There are two components to the company: Greenup Logging (the trucking side of the business) and Greenup Enterprises, Inc. (the logging, road building sides, and other enterprises), which employs 33 people total including Jon, along with Jill his bride (married in 2004), business partner, bookkeeper and mother of their three rambunctious boys.

They have four logging sides and a single road side working when we visited:

Side one has two shovel logging operations sharing a processor on the same site; side two has both their yoders working close by, which share a dangle-head processor; third side is their West Coast Falcon tower and processor; and side four a tractor side using a skidder, crawler, loader, and dangle head processor. Tower and yoder sides were using 18 Fortronics electronic choker bells, which includes spares, fast, convenient, and safe.

In addition Greenup had a road building and maintenance side as well.

Greenups have their own Tigercat 830 feller buncher with Quadco intermittent, operated by veteran logger Keith Morris, used on the appropriate feller buncher ground.

They contract their hand cutting with Doug Maurer, owner of Maurer Cutting, out of Molalla.

They have their own log trucks but also contract with other gypos in the area. “We have multiple trucks,” Greenup explained. “Our truck boss in Washington is Todd McElhaney, he’s out of St. Helens (Oregon). In Oregon Jon does his own scheduling, adding, “I call Todd when I need extra trucks.”

In addition to their mentioned businesses, there’s also the nursery, the firewood, and lastly the Christmas tree businesses which also run under the Greenup Enterprises banner, those businesses are located near the company shop and the Greenup’s home. “I’ve done the firewood off and on from when I was a kid,” Greenup explained. “We always did firewood: 20-30 cords a year, but we also deliver truck loads full for others to cut.”

On average the shovel sides work 55+ hours a week depending on demand, yarder crews work 45-50 hours a week, again dependent on demand.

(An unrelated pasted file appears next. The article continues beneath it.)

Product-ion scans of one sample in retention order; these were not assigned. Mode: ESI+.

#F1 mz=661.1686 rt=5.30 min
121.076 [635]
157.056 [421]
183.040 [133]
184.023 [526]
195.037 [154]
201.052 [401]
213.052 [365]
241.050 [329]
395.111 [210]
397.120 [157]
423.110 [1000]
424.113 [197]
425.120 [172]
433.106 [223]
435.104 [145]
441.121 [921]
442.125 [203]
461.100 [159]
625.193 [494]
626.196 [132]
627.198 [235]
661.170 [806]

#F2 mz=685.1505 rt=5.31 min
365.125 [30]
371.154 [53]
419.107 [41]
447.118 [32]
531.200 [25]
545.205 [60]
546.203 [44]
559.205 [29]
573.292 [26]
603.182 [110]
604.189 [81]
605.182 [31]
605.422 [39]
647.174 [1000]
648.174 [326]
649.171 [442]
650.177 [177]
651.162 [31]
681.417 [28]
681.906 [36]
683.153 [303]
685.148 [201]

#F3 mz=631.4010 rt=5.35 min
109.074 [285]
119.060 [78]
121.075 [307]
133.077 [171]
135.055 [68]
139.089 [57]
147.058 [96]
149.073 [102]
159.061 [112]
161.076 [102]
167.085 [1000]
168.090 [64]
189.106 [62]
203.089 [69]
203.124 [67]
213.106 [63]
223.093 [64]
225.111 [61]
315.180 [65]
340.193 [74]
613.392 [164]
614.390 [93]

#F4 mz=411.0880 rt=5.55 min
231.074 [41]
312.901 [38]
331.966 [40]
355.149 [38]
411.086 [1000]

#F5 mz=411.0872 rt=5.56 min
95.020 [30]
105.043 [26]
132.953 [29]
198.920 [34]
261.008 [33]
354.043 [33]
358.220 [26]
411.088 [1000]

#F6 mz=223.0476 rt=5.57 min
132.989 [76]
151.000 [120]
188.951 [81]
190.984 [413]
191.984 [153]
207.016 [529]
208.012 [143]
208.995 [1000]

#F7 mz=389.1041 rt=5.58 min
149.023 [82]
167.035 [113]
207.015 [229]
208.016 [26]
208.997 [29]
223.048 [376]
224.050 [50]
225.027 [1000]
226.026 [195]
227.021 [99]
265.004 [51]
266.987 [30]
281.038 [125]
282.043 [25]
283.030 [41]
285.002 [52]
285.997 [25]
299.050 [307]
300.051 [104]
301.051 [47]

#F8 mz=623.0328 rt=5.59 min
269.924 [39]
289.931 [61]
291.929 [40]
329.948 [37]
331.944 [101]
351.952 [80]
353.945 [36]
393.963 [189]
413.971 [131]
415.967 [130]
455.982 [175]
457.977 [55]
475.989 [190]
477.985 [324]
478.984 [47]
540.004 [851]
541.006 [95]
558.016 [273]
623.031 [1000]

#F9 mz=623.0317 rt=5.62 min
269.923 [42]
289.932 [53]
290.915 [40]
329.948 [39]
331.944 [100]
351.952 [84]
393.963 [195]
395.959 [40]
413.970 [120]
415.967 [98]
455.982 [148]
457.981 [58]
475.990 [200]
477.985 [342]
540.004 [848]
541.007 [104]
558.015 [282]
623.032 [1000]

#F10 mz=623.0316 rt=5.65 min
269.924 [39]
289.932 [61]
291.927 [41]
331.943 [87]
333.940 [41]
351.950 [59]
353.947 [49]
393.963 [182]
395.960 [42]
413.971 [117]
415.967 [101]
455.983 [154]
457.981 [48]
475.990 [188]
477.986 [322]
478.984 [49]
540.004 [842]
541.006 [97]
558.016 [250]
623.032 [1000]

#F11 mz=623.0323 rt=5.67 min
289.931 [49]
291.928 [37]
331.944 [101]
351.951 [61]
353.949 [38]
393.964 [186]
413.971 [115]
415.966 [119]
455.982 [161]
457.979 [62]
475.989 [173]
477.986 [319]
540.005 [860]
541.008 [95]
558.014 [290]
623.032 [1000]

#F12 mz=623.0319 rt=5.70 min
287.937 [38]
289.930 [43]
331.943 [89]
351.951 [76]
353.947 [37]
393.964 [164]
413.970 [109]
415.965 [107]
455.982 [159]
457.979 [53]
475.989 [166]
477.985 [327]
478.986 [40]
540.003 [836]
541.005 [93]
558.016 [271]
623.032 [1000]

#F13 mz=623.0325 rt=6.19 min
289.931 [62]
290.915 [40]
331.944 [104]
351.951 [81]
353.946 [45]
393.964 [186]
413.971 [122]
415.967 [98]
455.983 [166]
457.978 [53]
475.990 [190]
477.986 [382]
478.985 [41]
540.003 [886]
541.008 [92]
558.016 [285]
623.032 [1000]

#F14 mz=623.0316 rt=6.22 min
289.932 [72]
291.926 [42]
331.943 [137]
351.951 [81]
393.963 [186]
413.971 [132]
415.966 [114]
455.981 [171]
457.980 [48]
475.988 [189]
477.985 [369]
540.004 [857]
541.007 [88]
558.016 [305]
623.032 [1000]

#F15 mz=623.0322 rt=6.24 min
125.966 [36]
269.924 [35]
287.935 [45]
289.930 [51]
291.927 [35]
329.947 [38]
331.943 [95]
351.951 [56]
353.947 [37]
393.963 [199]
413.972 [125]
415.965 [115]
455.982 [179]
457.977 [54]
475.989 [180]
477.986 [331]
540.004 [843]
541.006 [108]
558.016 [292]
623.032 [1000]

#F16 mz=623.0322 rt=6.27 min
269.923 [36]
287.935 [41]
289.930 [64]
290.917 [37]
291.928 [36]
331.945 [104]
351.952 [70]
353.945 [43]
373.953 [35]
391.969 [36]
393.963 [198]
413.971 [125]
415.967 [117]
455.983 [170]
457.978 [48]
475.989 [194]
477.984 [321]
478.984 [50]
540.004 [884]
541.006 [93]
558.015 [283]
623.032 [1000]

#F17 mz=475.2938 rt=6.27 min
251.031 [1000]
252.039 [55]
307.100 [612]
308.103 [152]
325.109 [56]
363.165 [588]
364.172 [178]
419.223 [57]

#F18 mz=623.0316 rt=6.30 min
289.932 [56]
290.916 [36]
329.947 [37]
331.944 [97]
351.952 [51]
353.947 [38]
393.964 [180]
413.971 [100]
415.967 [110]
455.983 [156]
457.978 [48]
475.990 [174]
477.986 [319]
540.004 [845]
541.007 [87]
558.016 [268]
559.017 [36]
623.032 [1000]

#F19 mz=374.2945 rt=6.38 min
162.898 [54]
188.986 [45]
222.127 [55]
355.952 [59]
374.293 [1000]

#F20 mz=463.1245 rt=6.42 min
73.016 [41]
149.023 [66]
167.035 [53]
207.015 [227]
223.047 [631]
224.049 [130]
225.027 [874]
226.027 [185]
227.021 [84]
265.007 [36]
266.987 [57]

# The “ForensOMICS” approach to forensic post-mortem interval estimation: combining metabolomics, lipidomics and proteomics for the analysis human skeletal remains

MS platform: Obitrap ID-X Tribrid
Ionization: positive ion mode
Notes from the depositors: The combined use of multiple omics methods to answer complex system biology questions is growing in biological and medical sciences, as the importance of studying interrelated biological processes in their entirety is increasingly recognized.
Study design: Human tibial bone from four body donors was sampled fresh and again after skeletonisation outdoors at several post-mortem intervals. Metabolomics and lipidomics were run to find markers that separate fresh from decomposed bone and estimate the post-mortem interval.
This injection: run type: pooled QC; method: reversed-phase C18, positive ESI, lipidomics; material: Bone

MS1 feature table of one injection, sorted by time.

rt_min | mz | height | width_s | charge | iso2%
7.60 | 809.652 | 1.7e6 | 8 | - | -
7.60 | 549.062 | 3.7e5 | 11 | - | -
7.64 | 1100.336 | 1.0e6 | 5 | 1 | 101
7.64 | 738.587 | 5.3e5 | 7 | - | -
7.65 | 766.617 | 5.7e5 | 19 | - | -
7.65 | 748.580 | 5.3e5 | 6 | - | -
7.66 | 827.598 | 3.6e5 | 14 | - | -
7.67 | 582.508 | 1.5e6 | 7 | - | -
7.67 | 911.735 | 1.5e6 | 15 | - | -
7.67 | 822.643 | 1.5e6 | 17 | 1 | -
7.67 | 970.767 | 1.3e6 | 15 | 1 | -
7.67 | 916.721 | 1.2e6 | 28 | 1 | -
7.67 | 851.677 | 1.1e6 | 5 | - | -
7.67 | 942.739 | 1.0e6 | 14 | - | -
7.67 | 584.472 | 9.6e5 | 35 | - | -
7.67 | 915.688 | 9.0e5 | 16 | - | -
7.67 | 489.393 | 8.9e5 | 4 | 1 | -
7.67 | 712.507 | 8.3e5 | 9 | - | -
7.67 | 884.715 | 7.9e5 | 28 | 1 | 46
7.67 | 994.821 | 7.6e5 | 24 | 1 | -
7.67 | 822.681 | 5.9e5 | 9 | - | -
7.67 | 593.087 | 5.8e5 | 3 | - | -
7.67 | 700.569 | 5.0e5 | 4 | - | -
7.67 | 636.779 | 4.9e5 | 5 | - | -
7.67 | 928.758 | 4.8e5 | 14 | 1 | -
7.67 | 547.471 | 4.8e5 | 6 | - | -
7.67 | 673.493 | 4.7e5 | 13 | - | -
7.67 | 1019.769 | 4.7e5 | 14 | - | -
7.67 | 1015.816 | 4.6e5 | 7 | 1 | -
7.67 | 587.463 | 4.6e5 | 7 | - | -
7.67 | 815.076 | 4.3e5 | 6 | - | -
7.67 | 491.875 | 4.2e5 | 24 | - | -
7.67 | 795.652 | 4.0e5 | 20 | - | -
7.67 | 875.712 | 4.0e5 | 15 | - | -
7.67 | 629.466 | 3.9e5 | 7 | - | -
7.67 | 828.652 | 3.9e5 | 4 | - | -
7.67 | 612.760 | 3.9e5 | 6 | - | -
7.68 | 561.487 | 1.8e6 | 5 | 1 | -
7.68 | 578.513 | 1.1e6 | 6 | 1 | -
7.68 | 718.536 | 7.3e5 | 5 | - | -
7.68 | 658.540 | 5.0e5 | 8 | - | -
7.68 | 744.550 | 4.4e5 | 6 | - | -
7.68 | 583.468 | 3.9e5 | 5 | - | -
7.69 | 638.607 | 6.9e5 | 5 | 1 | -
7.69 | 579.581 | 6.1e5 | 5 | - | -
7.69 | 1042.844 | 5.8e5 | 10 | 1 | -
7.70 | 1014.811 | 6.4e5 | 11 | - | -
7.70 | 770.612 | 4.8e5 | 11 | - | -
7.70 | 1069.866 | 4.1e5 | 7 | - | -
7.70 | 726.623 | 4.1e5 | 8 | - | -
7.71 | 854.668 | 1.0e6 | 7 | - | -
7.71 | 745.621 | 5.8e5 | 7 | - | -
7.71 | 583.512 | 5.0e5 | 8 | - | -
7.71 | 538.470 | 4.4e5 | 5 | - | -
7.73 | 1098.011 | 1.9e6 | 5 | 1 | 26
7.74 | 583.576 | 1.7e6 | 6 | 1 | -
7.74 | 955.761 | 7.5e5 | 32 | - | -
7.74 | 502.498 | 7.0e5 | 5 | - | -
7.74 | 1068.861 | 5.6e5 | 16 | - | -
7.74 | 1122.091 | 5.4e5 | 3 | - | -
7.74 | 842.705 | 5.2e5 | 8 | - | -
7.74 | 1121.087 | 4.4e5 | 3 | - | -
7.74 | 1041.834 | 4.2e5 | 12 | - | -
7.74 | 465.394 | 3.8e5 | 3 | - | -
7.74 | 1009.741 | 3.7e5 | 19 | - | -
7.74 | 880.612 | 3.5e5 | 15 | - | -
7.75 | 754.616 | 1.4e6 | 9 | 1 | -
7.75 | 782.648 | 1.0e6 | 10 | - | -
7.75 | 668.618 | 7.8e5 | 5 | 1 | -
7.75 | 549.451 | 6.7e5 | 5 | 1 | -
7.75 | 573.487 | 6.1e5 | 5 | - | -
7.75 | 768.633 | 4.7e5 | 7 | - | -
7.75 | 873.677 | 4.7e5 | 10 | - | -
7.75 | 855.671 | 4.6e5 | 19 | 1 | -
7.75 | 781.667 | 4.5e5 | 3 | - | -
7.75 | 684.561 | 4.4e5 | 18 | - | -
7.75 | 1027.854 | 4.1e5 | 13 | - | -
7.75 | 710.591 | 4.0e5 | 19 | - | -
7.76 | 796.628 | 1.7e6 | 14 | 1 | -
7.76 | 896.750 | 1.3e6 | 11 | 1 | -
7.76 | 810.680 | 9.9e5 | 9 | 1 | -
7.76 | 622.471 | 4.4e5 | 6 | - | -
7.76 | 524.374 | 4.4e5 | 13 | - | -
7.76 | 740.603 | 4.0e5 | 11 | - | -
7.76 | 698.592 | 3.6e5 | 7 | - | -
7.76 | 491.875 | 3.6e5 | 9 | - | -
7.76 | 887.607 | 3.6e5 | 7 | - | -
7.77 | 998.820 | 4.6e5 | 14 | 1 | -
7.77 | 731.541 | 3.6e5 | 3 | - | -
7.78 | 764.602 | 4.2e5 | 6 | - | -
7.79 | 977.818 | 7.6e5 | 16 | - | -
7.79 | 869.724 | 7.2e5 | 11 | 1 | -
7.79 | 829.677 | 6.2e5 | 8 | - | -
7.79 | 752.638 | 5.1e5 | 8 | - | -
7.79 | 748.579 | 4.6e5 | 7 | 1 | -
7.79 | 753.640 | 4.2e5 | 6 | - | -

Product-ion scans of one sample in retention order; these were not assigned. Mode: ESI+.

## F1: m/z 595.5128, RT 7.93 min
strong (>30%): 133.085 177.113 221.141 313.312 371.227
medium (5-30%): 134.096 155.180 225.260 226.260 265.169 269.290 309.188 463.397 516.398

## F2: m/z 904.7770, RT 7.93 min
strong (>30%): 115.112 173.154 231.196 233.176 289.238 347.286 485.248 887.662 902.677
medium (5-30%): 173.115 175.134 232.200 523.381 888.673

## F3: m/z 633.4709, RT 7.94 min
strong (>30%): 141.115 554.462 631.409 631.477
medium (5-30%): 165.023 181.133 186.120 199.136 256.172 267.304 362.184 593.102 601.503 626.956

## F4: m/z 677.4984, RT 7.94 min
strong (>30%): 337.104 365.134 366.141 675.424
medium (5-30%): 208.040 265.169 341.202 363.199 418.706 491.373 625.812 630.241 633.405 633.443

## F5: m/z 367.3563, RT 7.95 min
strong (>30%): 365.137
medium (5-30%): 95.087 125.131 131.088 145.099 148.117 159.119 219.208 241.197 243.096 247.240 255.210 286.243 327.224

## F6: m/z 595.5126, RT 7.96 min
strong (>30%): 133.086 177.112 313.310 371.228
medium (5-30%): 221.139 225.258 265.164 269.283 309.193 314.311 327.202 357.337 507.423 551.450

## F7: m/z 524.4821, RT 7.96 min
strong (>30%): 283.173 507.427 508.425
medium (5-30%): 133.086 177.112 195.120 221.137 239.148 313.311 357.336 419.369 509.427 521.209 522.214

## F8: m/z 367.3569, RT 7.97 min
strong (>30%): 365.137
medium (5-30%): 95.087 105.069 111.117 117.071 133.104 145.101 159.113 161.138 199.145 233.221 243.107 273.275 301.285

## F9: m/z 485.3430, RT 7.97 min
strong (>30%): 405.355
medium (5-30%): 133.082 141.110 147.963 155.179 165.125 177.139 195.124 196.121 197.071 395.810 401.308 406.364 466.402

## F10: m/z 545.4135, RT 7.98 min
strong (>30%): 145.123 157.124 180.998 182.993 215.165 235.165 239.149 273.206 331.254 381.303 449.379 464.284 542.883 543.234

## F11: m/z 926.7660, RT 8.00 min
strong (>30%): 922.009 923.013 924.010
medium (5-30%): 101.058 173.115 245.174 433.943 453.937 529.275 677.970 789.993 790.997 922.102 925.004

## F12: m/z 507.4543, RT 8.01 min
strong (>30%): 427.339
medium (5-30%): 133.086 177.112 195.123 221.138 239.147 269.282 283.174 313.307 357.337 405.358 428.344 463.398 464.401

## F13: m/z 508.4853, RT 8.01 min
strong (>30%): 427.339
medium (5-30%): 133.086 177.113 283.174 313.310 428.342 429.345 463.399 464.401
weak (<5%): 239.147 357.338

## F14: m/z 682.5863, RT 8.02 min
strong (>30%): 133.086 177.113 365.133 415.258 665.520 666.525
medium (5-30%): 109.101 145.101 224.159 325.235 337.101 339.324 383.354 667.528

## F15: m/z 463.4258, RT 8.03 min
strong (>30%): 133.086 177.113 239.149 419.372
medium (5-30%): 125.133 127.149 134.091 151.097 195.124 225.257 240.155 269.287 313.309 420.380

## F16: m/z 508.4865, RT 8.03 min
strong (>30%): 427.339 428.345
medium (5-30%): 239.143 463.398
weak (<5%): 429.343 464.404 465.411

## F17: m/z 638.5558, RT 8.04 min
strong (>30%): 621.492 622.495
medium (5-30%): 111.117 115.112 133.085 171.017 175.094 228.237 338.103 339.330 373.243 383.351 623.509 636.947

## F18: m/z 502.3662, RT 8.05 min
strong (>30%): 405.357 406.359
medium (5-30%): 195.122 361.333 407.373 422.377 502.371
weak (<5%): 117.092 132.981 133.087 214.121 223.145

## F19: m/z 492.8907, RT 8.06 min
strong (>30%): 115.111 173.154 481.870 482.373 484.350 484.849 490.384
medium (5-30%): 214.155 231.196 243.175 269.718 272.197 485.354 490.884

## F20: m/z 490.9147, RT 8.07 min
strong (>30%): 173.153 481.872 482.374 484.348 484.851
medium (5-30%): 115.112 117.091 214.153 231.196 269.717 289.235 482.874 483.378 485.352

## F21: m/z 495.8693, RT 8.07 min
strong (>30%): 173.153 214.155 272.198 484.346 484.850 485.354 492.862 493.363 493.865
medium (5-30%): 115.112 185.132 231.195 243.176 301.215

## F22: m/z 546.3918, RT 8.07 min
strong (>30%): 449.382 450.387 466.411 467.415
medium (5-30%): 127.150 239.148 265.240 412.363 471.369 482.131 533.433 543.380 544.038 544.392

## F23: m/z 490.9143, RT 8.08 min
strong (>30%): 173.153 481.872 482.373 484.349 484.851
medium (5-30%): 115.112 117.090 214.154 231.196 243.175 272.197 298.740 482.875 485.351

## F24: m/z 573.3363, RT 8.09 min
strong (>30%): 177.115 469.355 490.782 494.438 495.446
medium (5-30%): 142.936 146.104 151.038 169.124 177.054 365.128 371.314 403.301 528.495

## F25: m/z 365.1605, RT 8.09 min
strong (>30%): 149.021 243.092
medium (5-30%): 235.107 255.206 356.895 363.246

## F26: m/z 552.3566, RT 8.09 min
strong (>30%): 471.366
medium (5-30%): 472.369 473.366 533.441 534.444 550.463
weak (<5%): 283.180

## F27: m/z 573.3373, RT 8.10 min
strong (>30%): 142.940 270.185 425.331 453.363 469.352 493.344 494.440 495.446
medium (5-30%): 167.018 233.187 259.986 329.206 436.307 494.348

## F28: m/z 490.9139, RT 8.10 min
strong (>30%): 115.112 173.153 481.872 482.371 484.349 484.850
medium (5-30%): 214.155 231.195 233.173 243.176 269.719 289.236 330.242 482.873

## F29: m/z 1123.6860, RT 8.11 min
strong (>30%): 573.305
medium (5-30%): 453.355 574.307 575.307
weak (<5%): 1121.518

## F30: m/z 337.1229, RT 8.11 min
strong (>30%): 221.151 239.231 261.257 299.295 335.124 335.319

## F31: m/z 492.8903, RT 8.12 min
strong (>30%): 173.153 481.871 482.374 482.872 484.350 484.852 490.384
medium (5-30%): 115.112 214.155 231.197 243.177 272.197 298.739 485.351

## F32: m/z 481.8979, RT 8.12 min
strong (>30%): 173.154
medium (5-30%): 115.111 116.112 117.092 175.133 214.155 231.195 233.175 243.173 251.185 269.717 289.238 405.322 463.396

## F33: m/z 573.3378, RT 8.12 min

They also have a simple IRA plan and health insurance coverage for employees with the option for family to buy in.

Three years ago Greenup hired, “...Chad Wheeler as our forester,” he said. “He’s my number two guy, helps me bid, takes care of the Fed, State, BLM sales. He keeps me organized.”

Through the few days we spent, it was clear much of the company’s success came from the skills of a very capable crew, combined with Greenup’s understanding and building those crews to run well, cooperatively, and professionally, maintaining good humor and camaraderie. “Honestly, the reason we’re doing so well is because we have awesome guys! My guys are very dedicated, very loyal,” he said smiling. “That’s why we have all the work: Quality! My guys are quality guys, and work their butts off! I can’t give enough credit to my guys: 95% of them are irreplaceable. It’s all about chemistry: the right guys in the right spot,” Greenup added. And in the day of building strong relationships with crew and customers, “...we’ve surrounded ourselves with good people, and they respect other people.”

At 35, Jon Greenup and wife Jill have a good positioning in what appears to be a very good series of years ahead of them. Given another 25 years, his own sons, Robby (six), Matt (three and a half), and Brett (fourteen months) could be in position for a successful transition into a third generation of Greenup Enterprises. Certainly the attitude is being instilled now as they grow with a growing company.